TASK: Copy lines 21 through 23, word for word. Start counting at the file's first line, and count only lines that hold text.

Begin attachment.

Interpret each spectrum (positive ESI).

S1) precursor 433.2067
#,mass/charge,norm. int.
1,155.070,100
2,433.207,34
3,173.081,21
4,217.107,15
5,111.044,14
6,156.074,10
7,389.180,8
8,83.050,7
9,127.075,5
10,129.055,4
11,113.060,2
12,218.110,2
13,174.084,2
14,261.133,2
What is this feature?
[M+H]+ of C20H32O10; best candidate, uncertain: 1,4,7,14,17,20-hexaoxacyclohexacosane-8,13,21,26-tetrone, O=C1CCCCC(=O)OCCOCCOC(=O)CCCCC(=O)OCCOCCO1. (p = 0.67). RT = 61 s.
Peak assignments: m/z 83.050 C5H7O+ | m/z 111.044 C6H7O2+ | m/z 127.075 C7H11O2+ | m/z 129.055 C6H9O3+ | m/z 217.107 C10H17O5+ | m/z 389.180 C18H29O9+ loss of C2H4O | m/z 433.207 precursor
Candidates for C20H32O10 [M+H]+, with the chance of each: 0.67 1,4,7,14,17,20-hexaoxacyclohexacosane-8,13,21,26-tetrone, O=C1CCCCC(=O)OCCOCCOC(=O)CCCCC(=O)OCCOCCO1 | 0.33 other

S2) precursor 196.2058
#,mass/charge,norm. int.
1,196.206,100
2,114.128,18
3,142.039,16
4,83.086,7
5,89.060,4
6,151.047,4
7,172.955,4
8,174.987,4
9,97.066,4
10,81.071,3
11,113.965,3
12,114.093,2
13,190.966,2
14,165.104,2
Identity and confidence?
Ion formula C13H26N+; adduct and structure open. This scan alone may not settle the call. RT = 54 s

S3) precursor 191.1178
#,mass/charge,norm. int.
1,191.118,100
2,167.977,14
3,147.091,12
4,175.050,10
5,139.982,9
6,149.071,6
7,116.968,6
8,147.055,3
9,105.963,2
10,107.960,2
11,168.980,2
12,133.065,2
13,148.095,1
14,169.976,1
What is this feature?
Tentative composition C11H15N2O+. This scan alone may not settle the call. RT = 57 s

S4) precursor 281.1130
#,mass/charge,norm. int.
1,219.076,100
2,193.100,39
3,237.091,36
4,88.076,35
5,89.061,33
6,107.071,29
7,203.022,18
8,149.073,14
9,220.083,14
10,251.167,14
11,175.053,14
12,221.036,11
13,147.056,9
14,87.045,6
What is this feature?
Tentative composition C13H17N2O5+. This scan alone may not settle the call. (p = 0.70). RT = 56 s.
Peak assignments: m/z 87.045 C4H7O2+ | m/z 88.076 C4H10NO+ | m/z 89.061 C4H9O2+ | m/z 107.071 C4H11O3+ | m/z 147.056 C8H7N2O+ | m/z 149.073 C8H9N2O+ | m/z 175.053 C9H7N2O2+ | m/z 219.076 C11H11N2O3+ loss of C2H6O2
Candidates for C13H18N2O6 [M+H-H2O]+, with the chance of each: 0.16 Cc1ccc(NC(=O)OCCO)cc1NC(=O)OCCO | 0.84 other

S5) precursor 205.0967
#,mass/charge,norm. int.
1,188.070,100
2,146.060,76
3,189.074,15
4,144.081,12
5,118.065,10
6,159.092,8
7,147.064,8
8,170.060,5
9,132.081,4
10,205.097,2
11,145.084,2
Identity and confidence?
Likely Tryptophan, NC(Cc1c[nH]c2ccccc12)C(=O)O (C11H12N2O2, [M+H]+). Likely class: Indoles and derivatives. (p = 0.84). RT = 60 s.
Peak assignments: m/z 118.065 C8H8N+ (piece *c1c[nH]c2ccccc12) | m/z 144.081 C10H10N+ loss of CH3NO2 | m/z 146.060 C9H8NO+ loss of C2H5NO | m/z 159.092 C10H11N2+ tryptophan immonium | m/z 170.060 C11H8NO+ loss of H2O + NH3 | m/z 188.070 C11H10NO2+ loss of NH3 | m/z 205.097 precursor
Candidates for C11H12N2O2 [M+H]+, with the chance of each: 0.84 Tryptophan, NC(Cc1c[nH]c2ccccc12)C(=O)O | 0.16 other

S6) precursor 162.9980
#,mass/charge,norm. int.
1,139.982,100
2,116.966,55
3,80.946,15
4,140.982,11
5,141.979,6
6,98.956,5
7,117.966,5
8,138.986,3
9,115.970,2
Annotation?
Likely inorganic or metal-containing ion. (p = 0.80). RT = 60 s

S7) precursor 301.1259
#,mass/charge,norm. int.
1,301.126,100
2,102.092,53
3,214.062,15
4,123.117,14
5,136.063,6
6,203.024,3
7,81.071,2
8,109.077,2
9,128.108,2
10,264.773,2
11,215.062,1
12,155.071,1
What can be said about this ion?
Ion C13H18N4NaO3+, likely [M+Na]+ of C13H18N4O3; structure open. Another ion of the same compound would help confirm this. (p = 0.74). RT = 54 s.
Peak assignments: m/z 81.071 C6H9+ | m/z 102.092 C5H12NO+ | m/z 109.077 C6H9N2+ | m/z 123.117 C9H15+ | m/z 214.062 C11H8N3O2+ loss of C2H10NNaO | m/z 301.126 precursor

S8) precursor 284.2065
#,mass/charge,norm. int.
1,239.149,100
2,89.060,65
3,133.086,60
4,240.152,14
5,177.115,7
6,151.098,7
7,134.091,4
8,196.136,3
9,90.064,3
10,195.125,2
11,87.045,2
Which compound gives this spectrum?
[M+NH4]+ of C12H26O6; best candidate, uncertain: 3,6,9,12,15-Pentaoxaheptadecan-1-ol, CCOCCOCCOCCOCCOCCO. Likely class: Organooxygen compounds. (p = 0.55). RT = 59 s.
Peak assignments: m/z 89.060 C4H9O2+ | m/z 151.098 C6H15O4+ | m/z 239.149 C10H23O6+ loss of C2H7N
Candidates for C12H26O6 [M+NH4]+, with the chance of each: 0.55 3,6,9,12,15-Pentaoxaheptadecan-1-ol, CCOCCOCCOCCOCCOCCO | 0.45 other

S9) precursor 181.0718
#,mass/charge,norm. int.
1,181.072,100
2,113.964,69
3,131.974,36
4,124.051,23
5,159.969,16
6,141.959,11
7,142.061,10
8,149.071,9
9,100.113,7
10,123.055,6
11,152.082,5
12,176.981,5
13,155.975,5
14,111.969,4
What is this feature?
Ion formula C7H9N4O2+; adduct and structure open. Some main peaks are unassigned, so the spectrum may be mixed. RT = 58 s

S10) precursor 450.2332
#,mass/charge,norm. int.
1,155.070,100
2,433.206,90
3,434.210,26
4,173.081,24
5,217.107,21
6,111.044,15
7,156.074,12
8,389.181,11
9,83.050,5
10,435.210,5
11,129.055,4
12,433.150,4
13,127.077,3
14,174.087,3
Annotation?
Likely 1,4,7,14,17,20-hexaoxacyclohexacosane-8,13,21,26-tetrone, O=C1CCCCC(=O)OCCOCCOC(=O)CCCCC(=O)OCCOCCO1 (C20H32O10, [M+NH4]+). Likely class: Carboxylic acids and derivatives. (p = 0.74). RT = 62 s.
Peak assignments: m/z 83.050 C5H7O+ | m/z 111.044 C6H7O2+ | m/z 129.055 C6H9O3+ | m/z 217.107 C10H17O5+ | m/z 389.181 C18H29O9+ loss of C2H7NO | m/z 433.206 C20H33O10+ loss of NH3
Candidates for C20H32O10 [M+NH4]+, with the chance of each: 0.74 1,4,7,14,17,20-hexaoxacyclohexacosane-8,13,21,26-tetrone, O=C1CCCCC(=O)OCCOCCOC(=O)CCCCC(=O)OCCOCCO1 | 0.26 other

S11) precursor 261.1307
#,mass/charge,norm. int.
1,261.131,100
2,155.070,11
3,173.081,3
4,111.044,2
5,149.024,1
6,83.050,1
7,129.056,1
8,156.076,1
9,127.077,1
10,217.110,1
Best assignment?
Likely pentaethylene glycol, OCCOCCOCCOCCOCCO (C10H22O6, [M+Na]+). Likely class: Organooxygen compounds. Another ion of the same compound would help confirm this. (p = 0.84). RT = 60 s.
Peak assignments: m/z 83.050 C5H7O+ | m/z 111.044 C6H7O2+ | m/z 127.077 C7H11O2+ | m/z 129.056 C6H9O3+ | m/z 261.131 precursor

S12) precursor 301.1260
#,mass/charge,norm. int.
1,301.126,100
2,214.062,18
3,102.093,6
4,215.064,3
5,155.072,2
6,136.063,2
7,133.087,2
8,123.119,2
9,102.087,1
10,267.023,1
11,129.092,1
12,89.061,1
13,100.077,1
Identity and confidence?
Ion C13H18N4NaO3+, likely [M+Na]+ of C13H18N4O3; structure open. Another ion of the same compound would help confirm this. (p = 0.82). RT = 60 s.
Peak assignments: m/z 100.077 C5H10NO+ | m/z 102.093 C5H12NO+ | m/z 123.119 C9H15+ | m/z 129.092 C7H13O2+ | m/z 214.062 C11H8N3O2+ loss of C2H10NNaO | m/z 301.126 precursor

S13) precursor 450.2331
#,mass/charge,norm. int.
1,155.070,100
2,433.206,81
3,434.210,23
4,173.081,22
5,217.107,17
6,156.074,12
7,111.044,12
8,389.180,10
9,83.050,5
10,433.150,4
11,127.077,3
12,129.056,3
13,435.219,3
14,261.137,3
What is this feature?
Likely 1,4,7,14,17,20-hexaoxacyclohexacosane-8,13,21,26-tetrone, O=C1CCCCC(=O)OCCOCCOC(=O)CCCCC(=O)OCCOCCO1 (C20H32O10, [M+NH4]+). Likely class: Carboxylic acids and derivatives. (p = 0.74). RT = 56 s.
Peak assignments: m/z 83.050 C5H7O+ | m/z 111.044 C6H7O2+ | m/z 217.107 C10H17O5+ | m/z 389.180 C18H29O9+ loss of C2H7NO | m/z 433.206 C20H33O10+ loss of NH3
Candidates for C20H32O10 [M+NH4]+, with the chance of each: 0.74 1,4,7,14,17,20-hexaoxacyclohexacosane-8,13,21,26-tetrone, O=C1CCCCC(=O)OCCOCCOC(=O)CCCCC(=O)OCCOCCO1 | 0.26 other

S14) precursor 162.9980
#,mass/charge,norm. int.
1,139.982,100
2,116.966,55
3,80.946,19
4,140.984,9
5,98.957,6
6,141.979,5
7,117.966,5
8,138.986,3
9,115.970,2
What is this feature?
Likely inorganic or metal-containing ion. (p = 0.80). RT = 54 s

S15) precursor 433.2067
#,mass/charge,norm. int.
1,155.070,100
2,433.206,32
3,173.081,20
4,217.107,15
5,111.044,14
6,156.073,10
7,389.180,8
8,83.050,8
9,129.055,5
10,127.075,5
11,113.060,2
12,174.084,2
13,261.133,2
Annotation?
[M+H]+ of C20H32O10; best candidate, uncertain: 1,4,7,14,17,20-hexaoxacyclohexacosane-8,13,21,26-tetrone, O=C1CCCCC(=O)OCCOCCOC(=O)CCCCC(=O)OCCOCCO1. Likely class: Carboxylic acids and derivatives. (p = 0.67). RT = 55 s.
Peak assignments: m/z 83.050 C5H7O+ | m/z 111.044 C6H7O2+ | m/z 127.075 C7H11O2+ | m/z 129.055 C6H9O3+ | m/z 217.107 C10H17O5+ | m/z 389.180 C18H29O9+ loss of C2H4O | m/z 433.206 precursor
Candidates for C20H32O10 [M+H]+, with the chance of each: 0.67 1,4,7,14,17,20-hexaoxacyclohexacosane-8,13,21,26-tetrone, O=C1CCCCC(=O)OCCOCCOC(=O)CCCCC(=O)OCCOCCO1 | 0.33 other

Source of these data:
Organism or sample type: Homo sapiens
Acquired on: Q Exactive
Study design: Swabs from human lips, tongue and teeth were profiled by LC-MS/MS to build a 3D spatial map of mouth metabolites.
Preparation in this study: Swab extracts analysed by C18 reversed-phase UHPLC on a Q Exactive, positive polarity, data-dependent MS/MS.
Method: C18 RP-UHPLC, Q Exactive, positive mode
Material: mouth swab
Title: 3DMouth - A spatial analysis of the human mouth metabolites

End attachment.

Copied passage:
Candidates for C20H32O10 [M+H]+, with the chance of each: 0.67 1,4,7,14,17,20-hexaoxacyclohexacosane-8,13,21,26-tetrone, O=C1CCCCC(=O)OCCOCCOC(=O)CCCCC(=O)OCCOCCO1 | 0.33 other

S2) precursor 196.2058
#,mass/charge,norm. int.